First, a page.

Record of Decision System (RODS)
|Site Name:||TULALIP LANDFILL|
|Address:||TULALIP INDIAN RESERVATION|
|City & State:||MARYSVILLE WA 98270|
|NPL Status:||Deleted from the Final NPL|
|ROD Type:||Record of Decision|
|Media:||Groundwater, surface water, soil, sediment.|
|Contaminant:||Acetone, naphthalene, aluminum, barium, calcium, chromium, cobalt, copper, iron, lead, magnesium, manganese, nickel, potassium, sodium, zinc, volatile organic compounds (such as benzene, toluene, and xylene), semi-volatile organic compounds (such as naphthalene, acenaphthene, and anthracene), pesticides (such as lindane and heptachlor), antimony, cyanide, ammonia, nitrogen, phenol.|
Please note that the text in this document summarizes the Record of Decision for the purposes of facilitating searching and retrieving key text on the ROD. It is not the officially approved abstract drafted by the EPA Regional offices. Once EPA Headquarters receives the official abstract, this text will be replaced.
The Tulalip Landfill occupies approximately 147 acres and is located on a low-lying island commonly referred to as North Ebey Island. Located within the bounds of the Tulalip Indian Reservation, the landfill lies generally between Marysville and Everett, Washington. The Tulalip Tribes of Washington is a federally recognized Indian Tribe. The Tribes established the Tulalip Section 17 Corporation which is the trust beneficiary of the western parcel. In 1964, the Tulalip Section 17 Corporation leased the landfill site to the Seattle Disposal Company (SDC) for a period of 10 years. A second lease was executed in 1972. From 1964 to 1979, SDC operated the landfill, then known as the Big Flats Landfill. The leases allowed specified waste disposal and related activities for a Isanitary landfill operation and required a final cleanup of the site. Between 1964 and 1979, it is reported that approximately 3-4 million tons of mixed commercial and industrial waste was deposited in the landfill. In 1979, the landfill was closed because of ongoing environmental problems. Landfill closure activities were not constructed according to plan and this resulted in poor drainage and other problems.Improper use of the landfill is thought to be the source of contamination at the site. Poor performance of landfill closure activities added to the problems. In 1985, the Tulalip Tribes of Washington sought to place a thicker soil cap over the landfill to address ongoing leachate discharges at the site. The site was placed on the National Priorities List (NPL) in 1995.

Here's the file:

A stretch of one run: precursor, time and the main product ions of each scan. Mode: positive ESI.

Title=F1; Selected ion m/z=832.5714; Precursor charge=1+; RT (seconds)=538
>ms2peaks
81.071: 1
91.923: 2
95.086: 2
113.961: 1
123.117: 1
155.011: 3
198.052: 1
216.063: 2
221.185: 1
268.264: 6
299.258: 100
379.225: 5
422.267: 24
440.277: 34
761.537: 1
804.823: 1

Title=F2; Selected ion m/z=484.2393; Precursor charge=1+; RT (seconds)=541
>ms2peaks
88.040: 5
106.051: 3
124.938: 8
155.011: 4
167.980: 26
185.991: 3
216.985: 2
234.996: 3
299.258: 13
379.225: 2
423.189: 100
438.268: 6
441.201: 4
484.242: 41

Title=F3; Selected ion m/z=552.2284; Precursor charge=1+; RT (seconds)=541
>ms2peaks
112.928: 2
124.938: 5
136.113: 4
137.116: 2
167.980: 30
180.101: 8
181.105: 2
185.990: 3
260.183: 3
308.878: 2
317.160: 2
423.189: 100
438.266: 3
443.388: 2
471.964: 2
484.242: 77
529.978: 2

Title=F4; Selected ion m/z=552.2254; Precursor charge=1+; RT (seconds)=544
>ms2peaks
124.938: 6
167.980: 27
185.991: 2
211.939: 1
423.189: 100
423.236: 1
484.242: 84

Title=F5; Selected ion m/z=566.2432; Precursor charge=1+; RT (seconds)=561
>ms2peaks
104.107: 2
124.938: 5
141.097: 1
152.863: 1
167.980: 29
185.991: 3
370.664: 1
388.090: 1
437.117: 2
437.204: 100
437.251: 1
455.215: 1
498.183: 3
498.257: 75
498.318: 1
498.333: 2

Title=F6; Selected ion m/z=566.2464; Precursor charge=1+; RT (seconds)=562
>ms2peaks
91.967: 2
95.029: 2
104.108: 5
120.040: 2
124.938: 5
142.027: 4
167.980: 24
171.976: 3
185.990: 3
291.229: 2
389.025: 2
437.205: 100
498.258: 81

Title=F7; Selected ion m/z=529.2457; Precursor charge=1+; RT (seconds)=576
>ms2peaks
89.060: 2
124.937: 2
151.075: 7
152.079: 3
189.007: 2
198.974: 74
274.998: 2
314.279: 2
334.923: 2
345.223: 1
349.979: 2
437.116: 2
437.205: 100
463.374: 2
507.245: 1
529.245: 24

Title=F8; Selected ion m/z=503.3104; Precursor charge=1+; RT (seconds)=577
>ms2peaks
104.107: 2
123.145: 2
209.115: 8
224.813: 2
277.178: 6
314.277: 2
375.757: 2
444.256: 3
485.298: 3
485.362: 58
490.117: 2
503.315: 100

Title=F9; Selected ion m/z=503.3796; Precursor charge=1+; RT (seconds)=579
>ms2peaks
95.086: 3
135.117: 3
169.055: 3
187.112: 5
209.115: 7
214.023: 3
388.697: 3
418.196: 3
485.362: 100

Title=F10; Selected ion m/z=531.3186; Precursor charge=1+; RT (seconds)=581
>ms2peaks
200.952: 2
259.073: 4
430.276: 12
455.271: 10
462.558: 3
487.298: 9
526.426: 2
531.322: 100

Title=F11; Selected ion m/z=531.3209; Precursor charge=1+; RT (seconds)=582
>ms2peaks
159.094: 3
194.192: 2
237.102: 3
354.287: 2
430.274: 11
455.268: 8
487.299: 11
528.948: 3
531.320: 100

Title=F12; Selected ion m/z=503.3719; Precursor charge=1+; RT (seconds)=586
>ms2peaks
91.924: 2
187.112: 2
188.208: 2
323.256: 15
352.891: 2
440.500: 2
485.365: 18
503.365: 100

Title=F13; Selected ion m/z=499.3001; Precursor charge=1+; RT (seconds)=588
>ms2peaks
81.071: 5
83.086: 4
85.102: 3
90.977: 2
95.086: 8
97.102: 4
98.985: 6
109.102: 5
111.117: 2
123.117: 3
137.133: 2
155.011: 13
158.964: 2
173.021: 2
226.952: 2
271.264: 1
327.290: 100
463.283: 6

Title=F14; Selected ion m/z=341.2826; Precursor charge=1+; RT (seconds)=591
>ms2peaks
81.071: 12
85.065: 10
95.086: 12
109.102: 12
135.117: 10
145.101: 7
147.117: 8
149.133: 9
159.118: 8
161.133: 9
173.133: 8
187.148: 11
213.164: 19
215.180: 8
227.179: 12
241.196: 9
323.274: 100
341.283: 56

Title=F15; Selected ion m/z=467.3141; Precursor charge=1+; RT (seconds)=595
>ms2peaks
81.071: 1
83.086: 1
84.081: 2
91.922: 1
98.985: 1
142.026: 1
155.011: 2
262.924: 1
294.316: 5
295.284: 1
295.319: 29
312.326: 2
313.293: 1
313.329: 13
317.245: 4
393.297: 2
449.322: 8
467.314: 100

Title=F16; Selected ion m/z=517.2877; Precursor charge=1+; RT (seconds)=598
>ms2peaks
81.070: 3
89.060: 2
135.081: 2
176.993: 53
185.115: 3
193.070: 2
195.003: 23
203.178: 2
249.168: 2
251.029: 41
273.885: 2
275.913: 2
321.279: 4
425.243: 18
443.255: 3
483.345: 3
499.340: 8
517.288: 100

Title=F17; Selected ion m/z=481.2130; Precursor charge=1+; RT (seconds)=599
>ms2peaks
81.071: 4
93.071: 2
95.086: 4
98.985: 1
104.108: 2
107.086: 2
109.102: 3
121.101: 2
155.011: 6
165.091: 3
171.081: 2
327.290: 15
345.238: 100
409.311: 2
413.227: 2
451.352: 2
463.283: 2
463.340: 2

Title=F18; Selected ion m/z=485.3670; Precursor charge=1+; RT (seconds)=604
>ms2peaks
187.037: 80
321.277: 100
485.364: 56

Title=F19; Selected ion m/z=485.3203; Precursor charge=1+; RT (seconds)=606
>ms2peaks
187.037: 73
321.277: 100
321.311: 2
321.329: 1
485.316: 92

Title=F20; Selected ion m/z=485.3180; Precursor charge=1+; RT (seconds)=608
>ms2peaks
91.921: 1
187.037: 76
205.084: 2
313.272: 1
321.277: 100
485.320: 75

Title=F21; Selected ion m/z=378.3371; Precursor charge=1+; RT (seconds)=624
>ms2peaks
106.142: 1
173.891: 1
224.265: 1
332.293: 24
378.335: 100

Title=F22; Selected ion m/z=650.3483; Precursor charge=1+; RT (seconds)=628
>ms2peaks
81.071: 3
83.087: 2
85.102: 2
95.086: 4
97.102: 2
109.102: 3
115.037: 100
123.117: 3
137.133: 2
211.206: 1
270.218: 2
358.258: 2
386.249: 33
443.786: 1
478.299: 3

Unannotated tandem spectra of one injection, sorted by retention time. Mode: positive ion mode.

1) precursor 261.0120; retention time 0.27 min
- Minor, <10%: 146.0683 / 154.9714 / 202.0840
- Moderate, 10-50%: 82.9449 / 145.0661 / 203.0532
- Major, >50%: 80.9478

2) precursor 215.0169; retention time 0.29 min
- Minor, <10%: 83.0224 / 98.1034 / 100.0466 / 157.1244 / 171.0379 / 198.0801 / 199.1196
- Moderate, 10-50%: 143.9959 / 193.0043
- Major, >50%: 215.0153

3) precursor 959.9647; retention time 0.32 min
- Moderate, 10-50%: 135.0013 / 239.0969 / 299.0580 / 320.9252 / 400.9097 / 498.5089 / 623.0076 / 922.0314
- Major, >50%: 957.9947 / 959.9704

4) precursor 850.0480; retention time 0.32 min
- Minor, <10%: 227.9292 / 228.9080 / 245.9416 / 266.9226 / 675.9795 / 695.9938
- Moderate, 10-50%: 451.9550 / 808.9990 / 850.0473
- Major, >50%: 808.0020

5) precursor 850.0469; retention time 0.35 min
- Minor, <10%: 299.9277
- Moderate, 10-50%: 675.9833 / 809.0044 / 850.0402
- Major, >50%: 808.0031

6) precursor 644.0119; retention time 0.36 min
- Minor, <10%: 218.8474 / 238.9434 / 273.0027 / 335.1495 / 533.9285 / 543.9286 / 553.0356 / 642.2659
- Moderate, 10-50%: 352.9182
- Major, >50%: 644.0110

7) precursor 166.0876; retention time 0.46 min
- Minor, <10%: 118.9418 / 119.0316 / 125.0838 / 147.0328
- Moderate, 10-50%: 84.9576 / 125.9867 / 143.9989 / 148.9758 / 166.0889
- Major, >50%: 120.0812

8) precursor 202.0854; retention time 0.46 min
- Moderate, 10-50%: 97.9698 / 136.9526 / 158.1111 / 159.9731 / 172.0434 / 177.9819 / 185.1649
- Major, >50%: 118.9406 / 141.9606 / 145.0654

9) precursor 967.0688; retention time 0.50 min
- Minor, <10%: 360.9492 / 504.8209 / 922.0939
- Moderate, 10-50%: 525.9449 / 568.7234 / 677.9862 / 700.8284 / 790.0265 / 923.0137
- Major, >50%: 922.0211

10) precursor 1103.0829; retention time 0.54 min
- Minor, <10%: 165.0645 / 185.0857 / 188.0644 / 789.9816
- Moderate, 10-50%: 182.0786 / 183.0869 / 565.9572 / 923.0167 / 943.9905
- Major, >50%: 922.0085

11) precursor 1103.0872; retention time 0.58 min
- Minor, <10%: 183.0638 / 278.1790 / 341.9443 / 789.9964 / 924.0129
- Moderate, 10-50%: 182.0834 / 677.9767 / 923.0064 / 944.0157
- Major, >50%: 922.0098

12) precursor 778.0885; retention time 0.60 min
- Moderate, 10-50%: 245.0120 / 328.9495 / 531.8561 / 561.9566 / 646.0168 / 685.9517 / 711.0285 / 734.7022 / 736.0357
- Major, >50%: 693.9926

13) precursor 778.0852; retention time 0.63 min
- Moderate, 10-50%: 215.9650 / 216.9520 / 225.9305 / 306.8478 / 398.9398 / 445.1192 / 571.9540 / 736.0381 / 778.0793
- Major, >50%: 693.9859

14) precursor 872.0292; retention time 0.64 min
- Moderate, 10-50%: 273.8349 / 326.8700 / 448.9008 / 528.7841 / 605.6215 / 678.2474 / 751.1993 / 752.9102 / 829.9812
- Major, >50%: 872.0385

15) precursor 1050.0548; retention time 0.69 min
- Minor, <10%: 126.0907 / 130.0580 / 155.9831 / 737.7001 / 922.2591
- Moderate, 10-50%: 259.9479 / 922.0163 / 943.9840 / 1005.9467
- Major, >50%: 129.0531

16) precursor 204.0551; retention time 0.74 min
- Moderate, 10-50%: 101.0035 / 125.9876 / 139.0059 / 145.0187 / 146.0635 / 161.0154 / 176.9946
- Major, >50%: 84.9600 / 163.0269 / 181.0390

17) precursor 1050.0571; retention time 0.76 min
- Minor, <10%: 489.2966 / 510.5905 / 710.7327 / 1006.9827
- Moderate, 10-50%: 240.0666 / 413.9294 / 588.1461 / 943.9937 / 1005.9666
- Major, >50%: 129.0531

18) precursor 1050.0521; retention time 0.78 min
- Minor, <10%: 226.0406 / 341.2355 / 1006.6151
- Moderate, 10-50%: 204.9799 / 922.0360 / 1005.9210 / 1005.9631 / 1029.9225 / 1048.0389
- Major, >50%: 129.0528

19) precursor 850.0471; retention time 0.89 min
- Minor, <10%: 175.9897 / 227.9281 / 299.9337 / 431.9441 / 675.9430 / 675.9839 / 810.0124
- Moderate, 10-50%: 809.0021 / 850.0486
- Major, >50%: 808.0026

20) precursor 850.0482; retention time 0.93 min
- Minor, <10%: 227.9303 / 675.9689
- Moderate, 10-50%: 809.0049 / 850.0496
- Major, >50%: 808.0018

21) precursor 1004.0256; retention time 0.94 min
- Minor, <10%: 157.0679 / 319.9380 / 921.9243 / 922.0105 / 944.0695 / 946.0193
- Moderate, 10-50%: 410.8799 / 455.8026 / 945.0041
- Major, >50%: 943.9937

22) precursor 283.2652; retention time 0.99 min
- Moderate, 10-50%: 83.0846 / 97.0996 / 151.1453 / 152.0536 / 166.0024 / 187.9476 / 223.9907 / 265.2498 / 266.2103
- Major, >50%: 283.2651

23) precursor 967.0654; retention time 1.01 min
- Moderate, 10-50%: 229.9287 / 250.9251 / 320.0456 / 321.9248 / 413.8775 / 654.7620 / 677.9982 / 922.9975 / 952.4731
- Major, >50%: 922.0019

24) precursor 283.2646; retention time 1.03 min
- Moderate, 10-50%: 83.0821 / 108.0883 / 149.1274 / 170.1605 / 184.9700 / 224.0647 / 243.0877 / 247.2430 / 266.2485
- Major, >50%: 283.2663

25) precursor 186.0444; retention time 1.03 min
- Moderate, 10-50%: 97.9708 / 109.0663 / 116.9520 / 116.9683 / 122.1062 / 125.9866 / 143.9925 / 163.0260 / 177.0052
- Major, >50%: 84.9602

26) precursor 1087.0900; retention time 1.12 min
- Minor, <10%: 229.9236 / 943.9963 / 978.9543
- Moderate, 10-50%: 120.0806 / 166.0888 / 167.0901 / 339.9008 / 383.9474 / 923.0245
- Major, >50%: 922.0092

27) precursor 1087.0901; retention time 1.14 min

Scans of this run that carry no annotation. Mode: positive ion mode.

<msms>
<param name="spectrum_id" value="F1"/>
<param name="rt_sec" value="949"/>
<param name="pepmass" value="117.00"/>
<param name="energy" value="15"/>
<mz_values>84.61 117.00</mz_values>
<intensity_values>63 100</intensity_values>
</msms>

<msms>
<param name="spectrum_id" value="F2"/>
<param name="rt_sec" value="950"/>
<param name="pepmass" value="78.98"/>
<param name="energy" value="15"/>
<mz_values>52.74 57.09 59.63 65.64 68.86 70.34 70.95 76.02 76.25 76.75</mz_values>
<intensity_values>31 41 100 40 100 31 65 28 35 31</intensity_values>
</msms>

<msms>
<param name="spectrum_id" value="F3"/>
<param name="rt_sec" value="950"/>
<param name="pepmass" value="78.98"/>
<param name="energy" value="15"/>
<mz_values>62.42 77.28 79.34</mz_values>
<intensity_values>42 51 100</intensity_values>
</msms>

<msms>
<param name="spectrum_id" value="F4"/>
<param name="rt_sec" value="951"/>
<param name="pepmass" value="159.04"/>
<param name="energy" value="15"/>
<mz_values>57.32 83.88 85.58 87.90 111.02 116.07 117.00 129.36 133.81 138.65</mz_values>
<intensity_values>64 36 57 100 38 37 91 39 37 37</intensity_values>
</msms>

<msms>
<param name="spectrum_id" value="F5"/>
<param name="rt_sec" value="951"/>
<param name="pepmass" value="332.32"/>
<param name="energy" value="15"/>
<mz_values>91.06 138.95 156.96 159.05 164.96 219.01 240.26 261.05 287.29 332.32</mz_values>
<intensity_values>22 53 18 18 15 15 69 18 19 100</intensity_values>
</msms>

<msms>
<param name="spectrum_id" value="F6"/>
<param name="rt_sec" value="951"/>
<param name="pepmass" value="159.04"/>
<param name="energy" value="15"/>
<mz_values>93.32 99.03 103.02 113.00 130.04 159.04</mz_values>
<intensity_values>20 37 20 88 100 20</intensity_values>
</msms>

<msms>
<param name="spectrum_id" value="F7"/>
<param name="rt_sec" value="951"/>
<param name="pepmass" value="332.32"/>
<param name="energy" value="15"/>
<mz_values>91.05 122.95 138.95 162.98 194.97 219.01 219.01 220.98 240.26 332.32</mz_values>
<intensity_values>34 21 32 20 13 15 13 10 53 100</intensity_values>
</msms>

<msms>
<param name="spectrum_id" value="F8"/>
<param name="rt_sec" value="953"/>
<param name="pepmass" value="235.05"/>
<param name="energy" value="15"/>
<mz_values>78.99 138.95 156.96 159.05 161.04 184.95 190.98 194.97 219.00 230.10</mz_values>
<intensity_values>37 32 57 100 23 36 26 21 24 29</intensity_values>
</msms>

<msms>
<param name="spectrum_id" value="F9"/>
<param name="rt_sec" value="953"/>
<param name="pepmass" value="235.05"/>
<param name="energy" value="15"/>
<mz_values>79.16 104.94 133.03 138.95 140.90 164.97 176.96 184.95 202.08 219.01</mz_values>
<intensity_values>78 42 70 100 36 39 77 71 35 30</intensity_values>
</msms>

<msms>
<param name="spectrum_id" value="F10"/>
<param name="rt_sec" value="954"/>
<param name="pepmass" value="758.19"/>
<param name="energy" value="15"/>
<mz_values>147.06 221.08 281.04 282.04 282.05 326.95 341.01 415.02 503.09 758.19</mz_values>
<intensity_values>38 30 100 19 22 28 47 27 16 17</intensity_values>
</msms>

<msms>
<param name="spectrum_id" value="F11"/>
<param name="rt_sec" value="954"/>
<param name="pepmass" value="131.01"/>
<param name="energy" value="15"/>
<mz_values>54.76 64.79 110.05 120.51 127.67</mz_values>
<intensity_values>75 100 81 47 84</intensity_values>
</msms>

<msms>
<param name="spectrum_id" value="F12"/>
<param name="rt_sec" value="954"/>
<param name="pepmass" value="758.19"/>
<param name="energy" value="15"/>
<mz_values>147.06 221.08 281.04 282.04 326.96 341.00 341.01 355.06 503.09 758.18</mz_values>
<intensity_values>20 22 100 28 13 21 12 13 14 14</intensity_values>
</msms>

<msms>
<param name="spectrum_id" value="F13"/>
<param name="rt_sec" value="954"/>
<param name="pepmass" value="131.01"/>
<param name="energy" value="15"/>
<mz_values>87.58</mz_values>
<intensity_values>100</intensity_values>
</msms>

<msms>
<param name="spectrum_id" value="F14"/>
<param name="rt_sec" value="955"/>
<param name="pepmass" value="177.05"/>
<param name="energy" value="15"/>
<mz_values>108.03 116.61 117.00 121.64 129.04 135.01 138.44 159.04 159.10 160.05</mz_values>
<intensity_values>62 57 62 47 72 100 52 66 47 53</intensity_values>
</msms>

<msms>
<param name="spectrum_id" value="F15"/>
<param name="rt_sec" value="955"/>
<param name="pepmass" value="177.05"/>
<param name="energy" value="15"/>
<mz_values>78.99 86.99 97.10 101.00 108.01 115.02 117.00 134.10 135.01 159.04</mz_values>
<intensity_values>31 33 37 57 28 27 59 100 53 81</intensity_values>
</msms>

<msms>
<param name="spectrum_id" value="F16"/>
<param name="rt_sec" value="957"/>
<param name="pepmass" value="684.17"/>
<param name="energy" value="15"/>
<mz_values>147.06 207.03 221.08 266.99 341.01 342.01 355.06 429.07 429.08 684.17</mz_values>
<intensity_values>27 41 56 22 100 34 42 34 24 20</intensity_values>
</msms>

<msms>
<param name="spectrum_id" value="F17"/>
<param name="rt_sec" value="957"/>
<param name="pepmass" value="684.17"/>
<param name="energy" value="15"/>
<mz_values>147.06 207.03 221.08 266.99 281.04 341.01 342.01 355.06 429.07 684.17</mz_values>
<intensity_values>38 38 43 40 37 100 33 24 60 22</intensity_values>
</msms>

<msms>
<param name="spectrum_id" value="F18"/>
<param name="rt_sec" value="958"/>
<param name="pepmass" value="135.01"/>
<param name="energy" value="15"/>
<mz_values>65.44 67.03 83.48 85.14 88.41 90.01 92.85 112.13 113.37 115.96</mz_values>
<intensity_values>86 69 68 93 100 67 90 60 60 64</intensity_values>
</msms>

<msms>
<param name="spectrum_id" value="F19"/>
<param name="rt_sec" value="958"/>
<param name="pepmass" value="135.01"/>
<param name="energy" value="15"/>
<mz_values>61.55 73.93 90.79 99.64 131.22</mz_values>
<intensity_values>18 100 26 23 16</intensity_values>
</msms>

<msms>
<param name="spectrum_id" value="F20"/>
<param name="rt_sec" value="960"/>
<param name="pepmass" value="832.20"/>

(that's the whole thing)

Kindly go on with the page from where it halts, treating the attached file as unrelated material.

|Remedy:||The selected remedy is expected to stem the migration of contaminants from the landfill into the surrounding estuary and to allow productive use of the landfill surface, with restrictions to prevent damage to the cover system.The major components of the selected remedy include: capping the landfill; installing a landfill gas collection system and a gas treatment system if necessary; monitoring the leachate mound within the landfill, the perimeter leachate seeps, and landfill gas; restrictions to protect the landfill cap; and providing for operation and maintenance to ensure the integrity of the cap system.|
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